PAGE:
"And then, Veera fell." Said the old man in the orange robes, a fire sparking in his old grey eyes.
"Was it the end for Veera?" Enquired the boy.
The man smiled and leaned against the banyan tree. "A true warrior never really falls."
The boy waited for a few moments; there was silence. It seemed to be the end of the story.
He rose and walked towards the interior of the village.
A group of women with watering cans walked by. Stealing glances at the boy.
"See, the boy went there again."
"Why doesn't anyone stop him?"
"Is the Baaghi that dangerous?"
"I heard that he does black magic."
"Someone should tell the Sarpanchji."
The boy, lost in thought, walked with a certain listlessness. He pointlessly ran his fingers
through the tall blades of grass as the roads narrowed between the fields that led to his hut.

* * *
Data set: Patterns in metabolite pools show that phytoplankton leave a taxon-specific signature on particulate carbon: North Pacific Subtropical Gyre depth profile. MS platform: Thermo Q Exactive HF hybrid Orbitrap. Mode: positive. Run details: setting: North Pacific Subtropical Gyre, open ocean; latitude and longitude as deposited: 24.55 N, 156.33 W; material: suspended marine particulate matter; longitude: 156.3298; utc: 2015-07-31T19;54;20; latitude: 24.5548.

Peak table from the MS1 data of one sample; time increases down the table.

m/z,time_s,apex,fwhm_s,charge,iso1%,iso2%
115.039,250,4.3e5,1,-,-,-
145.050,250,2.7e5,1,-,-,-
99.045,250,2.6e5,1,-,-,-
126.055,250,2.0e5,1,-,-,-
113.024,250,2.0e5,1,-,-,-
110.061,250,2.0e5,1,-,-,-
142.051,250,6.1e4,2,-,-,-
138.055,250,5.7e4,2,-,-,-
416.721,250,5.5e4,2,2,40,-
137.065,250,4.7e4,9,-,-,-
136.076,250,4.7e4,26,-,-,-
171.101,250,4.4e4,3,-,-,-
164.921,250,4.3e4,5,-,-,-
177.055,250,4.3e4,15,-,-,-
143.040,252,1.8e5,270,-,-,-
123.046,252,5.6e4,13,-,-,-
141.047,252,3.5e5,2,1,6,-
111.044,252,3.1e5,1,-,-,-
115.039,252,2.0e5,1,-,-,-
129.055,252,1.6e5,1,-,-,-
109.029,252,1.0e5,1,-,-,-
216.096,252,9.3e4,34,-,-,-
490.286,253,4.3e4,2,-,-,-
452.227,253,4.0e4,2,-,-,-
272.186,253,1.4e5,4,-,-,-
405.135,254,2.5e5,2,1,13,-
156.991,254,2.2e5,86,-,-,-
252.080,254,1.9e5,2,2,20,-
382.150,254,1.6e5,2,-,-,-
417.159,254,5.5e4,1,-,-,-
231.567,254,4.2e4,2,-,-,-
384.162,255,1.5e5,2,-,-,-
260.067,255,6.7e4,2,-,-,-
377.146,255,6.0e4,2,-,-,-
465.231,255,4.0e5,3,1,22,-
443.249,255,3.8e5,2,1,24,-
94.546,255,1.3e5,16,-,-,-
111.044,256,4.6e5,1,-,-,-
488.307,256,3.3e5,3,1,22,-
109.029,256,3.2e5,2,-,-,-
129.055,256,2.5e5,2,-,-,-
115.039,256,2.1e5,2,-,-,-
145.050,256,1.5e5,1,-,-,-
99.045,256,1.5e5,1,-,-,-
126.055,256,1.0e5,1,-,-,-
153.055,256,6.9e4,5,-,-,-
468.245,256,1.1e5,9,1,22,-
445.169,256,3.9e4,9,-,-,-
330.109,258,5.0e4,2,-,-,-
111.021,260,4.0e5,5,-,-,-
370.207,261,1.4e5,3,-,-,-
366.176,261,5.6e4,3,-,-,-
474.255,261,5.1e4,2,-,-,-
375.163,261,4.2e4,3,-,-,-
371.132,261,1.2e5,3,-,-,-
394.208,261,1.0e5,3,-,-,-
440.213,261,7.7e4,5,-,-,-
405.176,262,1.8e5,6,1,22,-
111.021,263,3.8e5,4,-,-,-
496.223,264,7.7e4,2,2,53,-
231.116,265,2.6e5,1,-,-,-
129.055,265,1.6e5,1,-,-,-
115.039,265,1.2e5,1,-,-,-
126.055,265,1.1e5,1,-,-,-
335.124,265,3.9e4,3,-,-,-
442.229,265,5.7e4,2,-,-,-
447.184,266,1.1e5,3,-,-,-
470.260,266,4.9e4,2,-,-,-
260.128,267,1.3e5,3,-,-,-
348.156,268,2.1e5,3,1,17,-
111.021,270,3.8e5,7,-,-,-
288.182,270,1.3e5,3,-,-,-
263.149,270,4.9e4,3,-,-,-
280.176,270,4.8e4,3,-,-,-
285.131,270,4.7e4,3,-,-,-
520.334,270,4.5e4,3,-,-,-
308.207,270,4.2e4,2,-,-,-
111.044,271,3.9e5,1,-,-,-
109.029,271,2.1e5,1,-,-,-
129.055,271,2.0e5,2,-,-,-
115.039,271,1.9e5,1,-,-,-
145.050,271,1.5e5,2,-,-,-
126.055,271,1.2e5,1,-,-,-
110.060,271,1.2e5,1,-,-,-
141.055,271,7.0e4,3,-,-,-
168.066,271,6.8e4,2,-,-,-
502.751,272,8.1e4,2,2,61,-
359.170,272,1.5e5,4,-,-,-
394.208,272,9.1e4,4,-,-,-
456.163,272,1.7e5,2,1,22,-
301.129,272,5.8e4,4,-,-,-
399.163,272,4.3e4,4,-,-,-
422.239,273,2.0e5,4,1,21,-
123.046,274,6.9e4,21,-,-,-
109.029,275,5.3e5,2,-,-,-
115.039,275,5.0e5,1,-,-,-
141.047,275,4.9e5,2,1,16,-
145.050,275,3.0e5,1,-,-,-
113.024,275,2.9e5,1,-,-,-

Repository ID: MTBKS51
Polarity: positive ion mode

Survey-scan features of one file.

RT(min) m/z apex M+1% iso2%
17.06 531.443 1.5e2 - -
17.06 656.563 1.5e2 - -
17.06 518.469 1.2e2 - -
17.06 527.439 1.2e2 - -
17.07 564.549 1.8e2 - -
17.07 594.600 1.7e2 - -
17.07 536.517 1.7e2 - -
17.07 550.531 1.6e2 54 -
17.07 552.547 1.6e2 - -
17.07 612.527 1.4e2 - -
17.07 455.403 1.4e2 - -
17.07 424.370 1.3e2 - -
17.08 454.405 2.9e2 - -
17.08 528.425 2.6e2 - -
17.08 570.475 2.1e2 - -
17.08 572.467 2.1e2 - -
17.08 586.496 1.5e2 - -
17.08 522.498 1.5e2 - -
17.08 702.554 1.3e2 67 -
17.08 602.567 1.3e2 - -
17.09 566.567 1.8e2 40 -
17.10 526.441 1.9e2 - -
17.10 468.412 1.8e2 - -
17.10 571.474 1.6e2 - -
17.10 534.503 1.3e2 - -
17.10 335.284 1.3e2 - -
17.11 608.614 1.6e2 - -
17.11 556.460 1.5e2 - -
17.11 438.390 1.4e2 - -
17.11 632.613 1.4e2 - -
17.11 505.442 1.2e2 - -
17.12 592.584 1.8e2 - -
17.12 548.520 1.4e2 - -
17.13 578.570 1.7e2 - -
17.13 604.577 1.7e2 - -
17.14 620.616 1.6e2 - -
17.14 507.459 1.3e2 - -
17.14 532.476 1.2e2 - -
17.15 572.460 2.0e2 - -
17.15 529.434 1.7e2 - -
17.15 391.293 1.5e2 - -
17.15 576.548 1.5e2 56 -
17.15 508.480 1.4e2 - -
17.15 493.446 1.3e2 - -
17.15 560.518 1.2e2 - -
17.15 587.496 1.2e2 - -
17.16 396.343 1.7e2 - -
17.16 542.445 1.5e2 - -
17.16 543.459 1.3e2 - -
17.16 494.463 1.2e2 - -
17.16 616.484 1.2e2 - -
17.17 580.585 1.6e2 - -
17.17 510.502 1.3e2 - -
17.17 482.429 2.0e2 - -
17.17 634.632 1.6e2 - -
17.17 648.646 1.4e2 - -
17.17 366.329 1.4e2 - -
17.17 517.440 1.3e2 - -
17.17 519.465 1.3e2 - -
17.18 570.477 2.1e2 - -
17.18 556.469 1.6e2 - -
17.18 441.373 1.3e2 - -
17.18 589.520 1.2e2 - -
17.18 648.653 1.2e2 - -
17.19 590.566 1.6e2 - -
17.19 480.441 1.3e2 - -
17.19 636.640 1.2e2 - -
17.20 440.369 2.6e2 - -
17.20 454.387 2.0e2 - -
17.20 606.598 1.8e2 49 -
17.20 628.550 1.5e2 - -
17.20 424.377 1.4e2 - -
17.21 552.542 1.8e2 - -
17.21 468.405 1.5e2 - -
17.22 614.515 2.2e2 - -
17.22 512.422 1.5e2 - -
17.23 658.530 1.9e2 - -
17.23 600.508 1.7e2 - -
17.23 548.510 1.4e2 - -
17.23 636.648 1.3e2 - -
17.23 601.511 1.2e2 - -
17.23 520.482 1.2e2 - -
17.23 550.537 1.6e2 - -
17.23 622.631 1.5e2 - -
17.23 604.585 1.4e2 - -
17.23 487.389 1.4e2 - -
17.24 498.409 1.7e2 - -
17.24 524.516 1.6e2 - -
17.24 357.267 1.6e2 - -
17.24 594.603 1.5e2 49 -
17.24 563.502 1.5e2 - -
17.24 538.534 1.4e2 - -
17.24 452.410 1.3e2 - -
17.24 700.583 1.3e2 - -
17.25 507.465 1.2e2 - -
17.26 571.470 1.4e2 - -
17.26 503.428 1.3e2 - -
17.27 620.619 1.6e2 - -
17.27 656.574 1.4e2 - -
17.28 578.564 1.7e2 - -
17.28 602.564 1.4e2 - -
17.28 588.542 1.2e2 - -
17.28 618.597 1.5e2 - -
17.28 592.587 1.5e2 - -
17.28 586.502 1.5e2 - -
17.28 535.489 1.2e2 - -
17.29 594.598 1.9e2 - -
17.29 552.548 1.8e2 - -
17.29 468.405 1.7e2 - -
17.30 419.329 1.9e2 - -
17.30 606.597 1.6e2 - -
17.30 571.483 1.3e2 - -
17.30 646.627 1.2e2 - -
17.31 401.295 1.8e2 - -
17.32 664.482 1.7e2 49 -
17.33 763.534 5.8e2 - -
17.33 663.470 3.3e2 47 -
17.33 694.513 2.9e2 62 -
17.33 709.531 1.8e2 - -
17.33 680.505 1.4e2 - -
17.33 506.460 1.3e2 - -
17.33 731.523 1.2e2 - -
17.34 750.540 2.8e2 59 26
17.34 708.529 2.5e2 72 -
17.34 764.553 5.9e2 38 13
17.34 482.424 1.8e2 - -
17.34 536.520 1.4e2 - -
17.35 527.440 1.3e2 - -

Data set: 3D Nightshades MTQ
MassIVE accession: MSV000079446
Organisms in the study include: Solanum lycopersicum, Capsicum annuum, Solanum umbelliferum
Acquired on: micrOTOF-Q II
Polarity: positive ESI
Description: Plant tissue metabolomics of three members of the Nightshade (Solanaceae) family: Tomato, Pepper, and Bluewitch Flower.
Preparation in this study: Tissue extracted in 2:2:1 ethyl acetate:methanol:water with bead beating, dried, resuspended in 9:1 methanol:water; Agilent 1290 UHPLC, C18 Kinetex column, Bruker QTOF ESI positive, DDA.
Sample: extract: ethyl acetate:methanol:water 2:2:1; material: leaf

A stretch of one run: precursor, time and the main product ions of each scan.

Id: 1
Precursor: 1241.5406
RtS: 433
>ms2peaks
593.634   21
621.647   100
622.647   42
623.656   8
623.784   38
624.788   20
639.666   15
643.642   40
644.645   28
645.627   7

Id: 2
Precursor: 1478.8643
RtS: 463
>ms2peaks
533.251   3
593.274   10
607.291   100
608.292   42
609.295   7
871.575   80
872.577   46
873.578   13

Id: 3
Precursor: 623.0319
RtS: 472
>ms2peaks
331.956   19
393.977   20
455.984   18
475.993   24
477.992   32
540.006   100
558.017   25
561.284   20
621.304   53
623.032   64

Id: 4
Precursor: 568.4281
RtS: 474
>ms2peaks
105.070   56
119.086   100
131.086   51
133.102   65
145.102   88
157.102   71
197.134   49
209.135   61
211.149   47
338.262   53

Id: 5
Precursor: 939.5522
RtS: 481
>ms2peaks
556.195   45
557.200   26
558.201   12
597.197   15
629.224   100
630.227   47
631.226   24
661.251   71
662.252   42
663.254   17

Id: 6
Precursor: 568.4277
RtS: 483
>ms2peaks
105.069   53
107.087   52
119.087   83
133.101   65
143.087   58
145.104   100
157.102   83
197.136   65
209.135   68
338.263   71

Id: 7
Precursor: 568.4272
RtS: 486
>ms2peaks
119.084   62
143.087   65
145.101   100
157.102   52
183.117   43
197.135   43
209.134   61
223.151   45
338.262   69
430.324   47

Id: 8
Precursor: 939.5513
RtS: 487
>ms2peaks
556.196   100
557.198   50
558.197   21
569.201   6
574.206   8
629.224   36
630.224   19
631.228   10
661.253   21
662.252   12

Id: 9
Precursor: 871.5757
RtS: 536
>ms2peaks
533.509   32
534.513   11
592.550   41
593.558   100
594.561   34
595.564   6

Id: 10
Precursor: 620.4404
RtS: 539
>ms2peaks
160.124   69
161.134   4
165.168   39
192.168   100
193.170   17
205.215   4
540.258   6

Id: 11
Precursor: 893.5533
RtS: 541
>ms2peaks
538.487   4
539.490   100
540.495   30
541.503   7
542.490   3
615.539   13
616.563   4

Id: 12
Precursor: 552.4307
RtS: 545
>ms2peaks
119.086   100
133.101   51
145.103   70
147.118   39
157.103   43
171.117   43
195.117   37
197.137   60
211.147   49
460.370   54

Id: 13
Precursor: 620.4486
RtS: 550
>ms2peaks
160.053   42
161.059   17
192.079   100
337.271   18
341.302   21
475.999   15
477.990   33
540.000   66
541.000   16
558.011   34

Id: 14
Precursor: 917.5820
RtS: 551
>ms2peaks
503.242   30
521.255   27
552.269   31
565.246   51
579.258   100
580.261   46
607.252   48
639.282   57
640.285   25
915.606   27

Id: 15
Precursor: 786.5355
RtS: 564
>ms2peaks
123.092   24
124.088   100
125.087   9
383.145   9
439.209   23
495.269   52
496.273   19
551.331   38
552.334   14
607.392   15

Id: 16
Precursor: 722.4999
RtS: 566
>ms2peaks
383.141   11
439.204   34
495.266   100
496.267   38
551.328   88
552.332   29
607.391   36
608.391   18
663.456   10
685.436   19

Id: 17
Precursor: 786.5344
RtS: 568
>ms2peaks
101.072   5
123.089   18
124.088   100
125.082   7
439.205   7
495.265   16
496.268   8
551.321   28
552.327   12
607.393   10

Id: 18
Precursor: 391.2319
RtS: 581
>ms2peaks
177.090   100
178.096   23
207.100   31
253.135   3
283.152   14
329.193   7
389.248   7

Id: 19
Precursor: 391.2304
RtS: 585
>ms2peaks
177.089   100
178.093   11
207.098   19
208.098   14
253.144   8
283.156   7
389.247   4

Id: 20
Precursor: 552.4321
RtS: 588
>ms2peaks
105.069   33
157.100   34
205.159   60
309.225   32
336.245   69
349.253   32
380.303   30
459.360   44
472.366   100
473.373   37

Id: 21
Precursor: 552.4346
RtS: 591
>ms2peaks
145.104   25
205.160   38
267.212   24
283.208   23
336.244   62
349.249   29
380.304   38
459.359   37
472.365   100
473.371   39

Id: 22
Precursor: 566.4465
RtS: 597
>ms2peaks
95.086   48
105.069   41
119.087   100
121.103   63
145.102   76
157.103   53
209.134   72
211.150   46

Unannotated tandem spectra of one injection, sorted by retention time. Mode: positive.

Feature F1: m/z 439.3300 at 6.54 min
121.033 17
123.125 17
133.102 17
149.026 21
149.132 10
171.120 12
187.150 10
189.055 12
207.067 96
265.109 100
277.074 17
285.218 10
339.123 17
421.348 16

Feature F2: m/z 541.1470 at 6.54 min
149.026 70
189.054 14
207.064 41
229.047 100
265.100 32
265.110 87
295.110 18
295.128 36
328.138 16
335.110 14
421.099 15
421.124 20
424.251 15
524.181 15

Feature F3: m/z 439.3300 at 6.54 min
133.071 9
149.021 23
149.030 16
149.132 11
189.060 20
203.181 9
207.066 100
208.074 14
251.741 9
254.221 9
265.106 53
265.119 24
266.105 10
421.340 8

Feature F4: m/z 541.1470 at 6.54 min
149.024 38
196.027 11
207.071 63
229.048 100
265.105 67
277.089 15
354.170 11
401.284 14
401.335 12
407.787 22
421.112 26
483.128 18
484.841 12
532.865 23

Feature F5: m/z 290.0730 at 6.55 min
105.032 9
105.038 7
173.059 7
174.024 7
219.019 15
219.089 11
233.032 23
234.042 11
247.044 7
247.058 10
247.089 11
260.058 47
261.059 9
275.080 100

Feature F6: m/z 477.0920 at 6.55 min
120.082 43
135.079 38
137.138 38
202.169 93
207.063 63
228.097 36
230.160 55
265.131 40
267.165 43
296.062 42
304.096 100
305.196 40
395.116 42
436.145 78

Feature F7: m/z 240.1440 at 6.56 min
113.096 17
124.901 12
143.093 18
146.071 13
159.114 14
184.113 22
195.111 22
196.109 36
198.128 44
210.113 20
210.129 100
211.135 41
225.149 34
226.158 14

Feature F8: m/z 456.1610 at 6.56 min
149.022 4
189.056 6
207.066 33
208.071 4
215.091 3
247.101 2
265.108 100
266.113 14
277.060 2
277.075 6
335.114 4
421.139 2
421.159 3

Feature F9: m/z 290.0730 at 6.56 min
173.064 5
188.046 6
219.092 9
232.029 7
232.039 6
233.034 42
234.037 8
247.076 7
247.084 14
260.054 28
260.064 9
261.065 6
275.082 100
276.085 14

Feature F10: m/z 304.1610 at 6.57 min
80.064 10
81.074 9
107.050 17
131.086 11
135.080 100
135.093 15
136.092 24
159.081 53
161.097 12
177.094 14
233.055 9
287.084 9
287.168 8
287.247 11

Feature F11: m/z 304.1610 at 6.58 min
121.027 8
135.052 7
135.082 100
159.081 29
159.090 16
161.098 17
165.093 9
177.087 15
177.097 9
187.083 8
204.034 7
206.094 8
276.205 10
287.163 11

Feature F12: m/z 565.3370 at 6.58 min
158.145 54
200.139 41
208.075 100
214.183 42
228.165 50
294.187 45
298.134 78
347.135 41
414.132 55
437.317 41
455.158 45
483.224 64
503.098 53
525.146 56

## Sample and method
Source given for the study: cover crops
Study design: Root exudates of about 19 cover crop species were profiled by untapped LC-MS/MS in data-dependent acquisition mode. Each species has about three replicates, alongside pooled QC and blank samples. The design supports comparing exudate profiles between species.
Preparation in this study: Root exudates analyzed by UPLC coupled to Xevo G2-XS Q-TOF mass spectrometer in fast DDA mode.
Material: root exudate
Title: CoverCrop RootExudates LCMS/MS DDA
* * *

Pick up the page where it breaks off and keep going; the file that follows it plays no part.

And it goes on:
It was a forgettable place, the hut. Jaya and Maya, the two cows lounged lazily near its entrance with their eyes shut but jaws moving at a languid pace that befitted the idyllic village.
He entered the hut and dropped his body on the rope bed that rocked under his weight. The only luxury that he had after grandma's death was access to the rope bed. The bed had supported her through most of her old age and faithfully served her until the night she died in her sleep. Her funeral was a rather silent one. The attendees were few and the mourning was short lived. The cremation was quick. The boy wondered if his parents had a similar funeral.
He lay there for hours, staring at the thatched roof of the hut. Time passed slowly. He waited for sunlight to stop flooding his room and for darkness to surround him. He felt safe in the idea of darkness, where everything was concealed and no one could see you. Your face, your flaws or your mistakes. Darkness was comforting, he thought. He shut his eyes to silence the light.
"Clang! Clang! Clang!" came the loud sound of a cheap metal pot falling to the floor and rattling to a slow stop. The boy awoke, his heart palpitating; sweat covered his forehead. The sun had departed, the room was pitch dark.